… there’s beauty in the river — the way its brutalist structure creates harsh edges and shadows, the way nature manages to thrive in the soft bottom areas, too wild to be tamed by cement. Most importantly, there have always been people who use and inhabit this space, from the Tongva who built their civilization around the bountiful waterway to Los Angeles residents who used the river as their main source of water for decades. That is, until they found water elsewhere and the river’s unpredictable boundaries became a threat to the city’s growth.
Los Angeles’s twin challenges of building more housing while restoring its namesake waterway are clashing along a shady 11-mile stretch of the Los Angeles River between downtown and the hills of Griffith Park.
On a 7-acre parcel in that stretch, a developer wants to build the riverfront’s first major development, Casitas Lofts, a 419-unit mix of mostly upscale apartments, offices and restaurants bordering neighborhoods on the east side of the river, Glassell Park and Atwater Village.
From High Country News: This summer, the Yurok Tribe declared rights of personhood for the Klamath River — likely the first to do so for a river in North America. A concept previously restricted to humans (and corporations), “rights of personhood” means, most simply, that an individual or entity has rights, and they’re now being extended to nonhumans. The Yurok’s resolution, passed by the tribal council in May, comes during another difficult season for the Klamath; over the past few years, low water flows have caused high rates of disease in salmon, and cancelled fishing seasons.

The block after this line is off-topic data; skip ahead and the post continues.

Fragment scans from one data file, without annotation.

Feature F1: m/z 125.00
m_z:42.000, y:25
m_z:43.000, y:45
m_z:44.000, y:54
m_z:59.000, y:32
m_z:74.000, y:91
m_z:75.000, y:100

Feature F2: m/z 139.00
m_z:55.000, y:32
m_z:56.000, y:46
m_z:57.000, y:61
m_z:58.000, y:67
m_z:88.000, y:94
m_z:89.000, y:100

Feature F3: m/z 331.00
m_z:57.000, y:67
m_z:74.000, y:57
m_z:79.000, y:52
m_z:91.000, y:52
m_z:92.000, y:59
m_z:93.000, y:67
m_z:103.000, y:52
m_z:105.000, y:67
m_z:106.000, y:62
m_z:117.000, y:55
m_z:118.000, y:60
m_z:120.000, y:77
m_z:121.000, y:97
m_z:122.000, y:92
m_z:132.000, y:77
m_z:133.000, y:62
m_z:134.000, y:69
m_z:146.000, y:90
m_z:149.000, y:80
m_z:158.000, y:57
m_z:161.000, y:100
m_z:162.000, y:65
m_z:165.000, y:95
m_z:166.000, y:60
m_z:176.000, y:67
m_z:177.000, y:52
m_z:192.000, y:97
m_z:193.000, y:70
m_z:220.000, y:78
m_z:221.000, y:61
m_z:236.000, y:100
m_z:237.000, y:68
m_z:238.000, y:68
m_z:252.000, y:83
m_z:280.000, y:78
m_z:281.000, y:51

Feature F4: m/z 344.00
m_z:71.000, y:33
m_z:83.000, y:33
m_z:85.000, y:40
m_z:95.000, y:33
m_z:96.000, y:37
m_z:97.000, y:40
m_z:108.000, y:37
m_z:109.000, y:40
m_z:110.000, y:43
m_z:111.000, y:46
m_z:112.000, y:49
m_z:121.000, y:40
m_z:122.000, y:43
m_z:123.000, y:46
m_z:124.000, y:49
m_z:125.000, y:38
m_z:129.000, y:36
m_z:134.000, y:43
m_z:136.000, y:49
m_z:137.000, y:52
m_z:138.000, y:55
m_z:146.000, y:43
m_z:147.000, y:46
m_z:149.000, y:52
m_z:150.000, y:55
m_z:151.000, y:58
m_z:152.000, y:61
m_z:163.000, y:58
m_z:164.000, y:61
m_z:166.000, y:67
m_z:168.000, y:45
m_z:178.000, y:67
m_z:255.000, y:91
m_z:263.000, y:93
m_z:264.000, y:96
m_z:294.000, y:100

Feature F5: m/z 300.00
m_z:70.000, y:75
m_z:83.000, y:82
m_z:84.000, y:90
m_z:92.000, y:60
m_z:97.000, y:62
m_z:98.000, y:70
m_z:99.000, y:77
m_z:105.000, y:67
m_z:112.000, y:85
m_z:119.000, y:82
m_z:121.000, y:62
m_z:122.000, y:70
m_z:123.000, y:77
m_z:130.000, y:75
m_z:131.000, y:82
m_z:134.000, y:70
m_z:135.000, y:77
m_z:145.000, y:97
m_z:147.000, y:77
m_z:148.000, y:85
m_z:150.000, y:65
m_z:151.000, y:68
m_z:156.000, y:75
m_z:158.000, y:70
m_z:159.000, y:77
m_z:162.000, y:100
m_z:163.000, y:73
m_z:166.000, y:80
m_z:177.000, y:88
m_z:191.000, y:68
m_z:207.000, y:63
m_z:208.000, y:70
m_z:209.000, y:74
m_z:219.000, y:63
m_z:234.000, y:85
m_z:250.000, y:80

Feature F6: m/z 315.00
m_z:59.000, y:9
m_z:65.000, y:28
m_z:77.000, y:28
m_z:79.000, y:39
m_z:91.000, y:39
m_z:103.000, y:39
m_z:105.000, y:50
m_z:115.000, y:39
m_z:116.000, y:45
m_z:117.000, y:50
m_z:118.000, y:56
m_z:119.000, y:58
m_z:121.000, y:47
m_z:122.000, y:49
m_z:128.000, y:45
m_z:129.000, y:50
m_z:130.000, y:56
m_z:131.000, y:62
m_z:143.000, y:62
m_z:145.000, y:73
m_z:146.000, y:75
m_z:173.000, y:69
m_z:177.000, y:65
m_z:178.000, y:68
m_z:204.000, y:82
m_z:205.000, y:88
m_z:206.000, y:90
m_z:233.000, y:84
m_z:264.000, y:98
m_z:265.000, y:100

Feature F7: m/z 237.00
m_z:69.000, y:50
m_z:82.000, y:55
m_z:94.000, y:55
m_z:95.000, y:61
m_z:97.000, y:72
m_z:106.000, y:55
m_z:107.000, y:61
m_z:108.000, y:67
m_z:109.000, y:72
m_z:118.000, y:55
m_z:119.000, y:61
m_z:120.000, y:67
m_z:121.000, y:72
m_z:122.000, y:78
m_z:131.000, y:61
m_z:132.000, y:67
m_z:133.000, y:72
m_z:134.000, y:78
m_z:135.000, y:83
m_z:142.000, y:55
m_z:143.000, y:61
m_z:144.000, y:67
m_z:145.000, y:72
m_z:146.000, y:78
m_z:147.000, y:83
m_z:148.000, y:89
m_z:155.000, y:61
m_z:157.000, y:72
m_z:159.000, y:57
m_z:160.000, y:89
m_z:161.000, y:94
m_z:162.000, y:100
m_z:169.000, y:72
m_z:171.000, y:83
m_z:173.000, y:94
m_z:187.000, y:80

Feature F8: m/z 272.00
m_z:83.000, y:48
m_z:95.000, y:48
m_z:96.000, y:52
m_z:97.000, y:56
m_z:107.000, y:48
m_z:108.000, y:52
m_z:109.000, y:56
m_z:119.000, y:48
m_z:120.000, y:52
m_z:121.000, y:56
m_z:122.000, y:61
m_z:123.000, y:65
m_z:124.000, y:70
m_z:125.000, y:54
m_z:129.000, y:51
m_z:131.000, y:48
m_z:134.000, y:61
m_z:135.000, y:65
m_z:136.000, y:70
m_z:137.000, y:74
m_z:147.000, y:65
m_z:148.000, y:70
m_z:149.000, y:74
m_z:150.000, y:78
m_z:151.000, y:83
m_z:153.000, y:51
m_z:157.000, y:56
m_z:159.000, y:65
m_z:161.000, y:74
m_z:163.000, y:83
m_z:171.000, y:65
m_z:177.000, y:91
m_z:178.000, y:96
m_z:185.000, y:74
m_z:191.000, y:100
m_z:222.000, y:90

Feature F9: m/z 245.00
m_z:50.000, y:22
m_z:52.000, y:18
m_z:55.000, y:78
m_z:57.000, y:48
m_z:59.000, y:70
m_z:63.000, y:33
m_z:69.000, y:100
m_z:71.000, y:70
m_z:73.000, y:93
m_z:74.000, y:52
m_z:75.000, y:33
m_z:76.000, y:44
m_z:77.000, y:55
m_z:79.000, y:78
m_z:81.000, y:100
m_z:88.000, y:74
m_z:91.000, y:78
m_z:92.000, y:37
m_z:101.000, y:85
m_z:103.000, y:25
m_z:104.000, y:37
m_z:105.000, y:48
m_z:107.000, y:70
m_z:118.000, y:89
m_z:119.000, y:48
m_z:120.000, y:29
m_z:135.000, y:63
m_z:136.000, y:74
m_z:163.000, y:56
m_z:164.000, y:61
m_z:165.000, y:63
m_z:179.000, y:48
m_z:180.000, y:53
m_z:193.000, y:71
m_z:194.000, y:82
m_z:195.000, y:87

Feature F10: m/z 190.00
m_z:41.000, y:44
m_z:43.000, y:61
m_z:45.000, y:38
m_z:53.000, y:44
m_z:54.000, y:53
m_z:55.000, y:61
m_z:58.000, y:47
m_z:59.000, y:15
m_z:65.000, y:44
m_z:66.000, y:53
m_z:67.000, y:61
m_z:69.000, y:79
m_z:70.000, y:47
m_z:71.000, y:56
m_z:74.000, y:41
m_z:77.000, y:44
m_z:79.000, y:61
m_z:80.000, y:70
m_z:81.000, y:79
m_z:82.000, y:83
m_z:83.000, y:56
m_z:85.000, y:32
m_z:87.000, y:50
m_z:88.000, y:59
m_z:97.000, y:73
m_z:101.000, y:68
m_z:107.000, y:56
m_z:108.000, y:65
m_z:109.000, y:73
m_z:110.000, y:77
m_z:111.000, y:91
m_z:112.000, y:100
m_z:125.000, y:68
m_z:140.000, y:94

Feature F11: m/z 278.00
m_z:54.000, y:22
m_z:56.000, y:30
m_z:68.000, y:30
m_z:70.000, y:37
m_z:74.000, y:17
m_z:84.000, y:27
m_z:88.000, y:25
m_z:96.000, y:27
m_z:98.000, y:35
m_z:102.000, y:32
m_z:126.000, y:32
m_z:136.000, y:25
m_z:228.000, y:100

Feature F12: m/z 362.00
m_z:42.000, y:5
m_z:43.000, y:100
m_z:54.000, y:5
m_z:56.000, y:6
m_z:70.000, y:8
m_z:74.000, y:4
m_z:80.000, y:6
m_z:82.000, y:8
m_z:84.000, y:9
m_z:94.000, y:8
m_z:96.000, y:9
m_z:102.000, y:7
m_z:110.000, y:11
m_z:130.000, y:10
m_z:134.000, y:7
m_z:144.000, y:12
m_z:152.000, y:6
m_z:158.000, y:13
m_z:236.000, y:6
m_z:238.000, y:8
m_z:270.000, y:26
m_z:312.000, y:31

The city of South Gate plans to transform a weedy and rutted field overlooking an industrialized stretch of the Los Angeles River into a sylvan retreat boasting a nursery for rare native fish that thrived before the explosive growth of Southern California after World War II.
The $20-million Urban Orchard Project is slated to sprout on 7 acres of undeveloped city property sandwiched between the 710 Freeway and the river and surrounded by electrical power-line towers, truck yards, mobile homes, manufacturing plants and some of the most densely populated neighborhoods in the state.
Great article! I hope this is a success and makes other cites do similar projects long the shores of their urban waterways; bring nature back, the birds, the fish and the pants and improving our green spaces, is a win for everyone.